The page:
U.S. Securities Attorney Discusses STOs, Claims ‘Utility Token is a Myth’

U.S. Securities Attorney Discusses STOs, Claims ‘Utility Token is a Myth’

Doug Ellenoff is a Managing Partner of Ellenoff, Grossman & Schole, a Manhattan law firm with a track record of working with the SEC throughout the ongoing evolution of Fintech. In a recent interview, Ellenoff discussed both a major challenge for the future of security tokens, and a possible solution which could enable their future implementation across the globe.

Many in the blockchain sector conceive of a future revolving around tokenized securities. Advocates argue that the benefits of added liquidity and a decrease of barriers for investor access will result in the largest change to hit traditional financial securities.

Yet the traditional securities industry is strictly regulated, which creates for much conversation concerning the current legislation for the emerging realm of security tokens. Ellenoff shared his views on the state of Security Token Offerings (STOs) and their relationship with the SEC’s regulations.

The Difficulty of Compliance Beyond Token Issuance

Ellenoff believes that compliance during an offering under the SEC’s criteria such as a Regulation D Rule 506c/b is just the start. He says that secondary market trading— which was conveniently ignored in the 2017 ICO phase— contains further problems.

“This is not just the obligation of the original purchaser. The answer is not just simply inserting an ‘exchange’, or alternative trading system, into the sale process – this fails to satisfy the blue sky laws of most of the 50 states in the union. So, yes, in a very practical sense an STO is a very different animal than an ICO. Although, I don’t accept the notion that there was ever a true ICO – it was a mythical construct.”

The caution in Ellenoff’s remarks didn’t end there. He went on to add that in this upcoming wave of STOs, there will be a complete absence of regulatory leniency, unlike the recent ICO surge.

“While vast amounts of creativity, energy and capital have gone into establishing blockchain through ICOs and now STO issuances, the reputational damage has been substantial and regulators will not ease up anytime soon, nor investors who have been burned. To be clear, unaccredited investors domestically and internationally were taken advantage of by mischaracterizing tokens as non-securities (Utility Tokens) and making them available for purchase free from any type of responsible restrictions. So rebuilding the trust that is required to re-establish the opportunity will require time, good results and better behavior going forward- this will take years.”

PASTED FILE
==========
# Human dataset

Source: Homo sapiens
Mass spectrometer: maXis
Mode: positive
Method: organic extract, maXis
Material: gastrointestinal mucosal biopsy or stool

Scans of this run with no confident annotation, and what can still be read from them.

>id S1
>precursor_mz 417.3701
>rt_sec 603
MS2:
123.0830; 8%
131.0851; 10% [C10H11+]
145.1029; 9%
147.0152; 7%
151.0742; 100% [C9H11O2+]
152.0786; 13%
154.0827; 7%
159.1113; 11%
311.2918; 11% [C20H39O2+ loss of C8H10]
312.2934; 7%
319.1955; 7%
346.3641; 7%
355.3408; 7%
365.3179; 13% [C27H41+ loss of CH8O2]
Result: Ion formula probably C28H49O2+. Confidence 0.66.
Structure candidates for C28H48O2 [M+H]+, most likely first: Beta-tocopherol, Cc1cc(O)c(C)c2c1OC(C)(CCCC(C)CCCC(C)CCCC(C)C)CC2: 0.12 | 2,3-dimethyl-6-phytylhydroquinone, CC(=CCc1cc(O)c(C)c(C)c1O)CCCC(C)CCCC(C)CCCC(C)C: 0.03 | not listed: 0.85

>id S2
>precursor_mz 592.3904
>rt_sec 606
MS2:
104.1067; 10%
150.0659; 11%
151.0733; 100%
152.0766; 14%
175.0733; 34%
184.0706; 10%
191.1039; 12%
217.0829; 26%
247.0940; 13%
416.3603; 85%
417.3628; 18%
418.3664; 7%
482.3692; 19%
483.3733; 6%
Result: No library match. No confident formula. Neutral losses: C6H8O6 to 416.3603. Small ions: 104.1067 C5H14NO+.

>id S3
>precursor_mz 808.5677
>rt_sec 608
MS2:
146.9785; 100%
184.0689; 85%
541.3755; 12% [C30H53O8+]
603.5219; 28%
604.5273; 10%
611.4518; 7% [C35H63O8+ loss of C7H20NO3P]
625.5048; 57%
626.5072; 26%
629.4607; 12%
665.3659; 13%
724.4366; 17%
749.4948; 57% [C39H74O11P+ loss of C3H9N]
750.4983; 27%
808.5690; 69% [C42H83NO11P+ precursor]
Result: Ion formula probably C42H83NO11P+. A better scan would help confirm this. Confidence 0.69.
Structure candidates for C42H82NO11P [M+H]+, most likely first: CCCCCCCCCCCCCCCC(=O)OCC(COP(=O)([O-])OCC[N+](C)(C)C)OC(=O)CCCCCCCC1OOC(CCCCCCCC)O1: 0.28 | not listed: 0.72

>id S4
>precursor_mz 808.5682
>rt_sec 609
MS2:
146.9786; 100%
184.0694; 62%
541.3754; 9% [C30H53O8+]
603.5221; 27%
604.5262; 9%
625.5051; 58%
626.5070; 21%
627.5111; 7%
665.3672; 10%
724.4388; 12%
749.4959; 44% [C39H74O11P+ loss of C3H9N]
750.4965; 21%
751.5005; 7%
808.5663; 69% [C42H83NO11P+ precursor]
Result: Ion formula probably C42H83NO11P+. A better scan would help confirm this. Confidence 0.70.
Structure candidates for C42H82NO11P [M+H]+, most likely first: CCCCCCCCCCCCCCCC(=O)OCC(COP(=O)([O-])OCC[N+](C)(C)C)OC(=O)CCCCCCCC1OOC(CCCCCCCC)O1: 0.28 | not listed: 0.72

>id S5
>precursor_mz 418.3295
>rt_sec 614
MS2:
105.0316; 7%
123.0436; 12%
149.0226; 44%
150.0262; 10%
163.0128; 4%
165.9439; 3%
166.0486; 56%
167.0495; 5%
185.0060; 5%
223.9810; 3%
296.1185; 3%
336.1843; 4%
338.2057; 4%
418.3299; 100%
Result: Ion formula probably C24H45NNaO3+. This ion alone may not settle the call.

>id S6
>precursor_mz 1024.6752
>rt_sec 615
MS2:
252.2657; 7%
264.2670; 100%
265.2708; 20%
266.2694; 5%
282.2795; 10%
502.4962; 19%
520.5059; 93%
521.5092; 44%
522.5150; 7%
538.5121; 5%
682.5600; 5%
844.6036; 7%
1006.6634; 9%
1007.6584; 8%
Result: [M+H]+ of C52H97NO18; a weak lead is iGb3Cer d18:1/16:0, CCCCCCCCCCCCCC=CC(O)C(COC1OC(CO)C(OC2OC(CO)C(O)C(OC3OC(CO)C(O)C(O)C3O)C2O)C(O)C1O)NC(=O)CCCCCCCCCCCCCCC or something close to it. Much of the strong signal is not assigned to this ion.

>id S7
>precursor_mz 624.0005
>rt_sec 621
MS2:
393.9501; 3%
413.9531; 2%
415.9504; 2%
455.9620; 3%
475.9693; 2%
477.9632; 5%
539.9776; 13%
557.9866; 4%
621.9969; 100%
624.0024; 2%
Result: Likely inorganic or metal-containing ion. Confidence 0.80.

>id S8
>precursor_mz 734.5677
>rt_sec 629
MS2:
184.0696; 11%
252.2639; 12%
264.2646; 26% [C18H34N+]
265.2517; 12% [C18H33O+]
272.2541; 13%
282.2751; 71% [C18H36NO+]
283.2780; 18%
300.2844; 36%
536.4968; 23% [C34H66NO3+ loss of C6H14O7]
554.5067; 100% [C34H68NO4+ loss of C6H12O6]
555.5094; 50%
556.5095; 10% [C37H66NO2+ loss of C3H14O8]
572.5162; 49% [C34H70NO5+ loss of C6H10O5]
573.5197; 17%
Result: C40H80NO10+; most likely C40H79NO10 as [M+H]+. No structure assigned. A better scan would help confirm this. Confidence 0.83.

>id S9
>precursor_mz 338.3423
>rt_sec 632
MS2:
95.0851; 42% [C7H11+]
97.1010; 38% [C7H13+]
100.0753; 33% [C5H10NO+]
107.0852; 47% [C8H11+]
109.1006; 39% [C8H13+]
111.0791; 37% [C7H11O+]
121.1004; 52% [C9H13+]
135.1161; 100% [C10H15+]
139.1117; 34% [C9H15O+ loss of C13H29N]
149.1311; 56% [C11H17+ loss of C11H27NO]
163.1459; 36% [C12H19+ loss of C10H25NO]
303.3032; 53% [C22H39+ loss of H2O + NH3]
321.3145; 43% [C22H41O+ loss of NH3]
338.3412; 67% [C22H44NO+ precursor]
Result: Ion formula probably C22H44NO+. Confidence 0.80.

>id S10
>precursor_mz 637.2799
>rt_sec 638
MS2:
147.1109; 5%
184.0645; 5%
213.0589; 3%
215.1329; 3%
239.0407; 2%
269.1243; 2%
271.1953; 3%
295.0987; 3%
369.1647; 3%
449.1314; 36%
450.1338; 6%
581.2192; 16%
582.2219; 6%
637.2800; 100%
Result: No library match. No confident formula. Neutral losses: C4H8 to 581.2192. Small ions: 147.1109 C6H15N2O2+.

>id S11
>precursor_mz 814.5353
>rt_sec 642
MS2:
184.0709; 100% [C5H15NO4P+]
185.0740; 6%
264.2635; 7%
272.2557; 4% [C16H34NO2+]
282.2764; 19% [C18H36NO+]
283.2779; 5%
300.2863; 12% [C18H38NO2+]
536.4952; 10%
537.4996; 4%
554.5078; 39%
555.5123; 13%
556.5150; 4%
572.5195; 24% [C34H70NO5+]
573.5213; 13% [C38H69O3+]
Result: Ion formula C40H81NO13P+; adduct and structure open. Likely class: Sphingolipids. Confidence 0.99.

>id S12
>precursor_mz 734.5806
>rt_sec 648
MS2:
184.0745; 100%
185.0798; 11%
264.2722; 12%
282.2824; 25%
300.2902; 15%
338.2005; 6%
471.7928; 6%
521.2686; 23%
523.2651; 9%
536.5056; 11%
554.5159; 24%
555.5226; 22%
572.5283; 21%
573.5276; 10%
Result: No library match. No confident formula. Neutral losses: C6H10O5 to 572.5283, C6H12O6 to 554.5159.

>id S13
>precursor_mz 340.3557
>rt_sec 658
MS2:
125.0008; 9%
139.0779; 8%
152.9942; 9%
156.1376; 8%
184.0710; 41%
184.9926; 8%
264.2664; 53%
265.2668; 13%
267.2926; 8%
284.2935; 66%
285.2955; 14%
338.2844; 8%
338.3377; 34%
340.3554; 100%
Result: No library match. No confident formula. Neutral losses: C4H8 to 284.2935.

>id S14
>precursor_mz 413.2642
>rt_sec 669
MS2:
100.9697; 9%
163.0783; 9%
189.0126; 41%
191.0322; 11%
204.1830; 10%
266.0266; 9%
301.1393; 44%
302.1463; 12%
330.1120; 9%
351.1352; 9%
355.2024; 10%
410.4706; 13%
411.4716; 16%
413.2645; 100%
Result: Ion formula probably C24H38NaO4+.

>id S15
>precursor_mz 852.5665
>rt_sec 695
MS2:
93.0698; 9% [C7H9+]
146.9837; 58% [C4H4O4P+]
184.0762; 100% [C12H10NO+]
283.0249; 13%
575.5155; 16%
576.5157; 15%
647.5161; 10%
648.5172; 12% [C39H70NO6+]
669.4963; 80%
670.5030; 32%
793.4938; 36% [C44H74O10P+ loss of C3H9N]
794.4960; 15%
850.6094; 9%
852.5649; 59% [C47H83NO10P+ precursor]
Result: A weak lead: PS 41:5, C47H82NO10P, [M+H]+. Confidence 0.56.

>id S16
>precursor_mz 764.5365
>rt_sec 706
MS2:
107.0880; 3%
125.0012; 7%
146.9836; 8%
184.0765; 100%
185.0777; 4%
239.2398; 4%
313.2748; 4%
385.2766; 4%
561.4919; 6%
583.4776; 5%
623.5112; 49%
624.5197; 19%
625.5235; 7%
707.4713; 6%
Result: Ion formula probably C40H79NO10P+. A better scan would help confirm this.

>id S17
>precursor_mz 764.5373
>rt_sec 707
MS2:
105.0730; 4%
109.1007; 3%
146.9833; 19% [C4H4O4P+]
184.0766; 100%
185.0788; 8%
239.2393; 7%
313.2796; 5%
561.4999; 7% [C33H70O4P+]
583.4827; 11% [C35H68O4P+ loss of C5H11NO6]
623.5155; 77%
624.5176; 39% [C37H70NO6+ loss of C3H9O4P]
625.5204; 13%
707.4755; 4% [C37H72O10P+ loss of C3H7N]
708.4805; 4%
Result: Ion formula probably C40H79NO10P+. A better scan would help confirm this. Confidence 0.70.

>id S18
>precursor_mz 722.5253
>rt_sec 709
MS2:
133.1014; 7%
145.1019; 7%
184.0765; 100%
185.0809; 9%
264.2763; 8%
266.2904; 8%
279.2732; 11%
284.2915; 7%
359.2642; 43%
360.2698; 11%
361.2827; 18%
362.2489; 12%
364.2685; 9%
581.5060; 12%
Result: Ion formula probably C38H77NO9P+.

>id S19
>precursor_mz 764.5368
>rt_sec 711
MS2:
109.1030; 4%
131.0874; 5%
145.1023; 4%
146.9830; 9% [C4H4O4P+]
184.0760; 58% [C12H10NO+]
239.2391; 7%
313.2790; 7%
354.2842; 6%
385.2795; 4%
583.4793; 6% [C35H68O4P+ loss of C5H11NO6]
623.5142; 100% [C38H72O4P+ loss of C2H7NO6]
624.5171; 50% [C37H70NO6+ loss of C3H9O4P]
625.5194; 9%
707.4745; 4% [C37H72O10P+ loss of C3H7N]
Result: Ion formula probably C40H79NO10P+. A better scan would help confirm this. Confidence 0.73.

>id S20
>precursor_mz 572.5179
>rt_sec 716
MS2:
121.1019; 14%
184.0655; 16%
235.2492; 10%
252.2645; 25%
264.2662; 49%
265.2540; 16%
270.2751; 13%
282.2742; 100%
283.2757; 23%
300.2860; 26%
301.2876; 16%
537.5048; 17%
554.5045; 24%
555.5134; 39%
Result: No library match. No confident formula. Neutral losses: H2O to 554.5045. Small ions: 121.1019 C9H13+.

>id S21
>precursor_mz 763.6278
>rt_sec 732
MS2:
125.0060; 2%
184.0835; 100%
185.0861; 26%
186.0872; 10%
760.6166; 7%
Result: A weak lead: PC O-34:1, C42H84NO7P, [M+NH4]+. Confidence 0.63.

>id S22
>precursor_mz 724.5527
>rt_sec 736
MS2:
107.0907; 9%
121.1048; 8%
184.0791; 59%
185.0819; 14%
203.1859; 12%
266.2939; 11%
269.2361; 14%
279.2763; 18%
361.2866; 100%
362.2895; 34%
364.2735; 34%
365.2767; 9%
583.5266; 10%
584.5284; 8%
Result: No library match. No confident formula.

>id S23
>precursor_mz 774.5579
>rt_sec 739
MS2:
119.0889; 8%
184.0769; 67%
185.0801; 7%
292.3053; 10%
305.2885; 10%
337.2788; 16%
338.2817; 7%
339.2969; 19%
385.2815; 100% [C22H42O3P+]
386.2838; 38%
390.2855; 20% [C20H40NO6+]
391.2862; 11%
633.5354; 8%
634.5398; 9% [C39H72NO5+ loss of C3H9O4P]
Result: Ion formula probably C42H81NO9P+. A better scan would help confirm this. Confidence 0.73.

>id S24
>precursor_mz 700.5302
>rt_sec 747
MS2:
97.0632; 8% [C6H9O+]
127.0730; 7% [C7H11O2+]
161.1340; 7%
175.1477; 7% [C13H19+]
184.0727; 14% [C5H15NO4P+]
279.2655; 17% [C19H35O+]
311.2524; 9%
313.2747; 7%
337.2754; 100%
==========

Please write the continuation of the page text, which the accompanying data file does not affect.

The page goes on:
Much of his criticism seemed to focus on the classic ICO, which has suffered significant scrutiny from most regulatory bodies across the globe. He went on to describe the utility token as a ‘myth’, which has the possibility of theoretical existence, but very limited practical existence.

The opposite seems to be true of security tokens, given the rapid pace of their real-world implementation: SEC compliant exchanges, such as the OpenFinance Network, already offer security token trading. Experts predict a future of government issued Stablecoins in as little as two years. STOs— they say— are already the new IPOs.

The Popular Push for a Globally Regulated Security Token Framework

Despite the hesitancy in Ellenoff’s remarks, his overall view was optimistic about the future of STOs. He supports the establishment of a ‘committee of worldwide regulators’ to harmonize the many different jurisdiction-based laws and regulations.

Ellenoff isn’t the only individual to promote such an initiative. Just recently, Circle CEO Jeremy Allaire called for global regulation at the G20 level.

Before this can happen, however, regulatory bodies will have to first clarify certain aspects of tokenized securities, something still underway in the US and Europe.

What do you think of Ellenoff’s recent remarks? Is a global regulatory framework necessary for the successful adoption of tokenized securities? Or will technology advance to accommodate the pre-existing legislation? Let us know what you think in the comments below.

Image courtesy of Pixabay.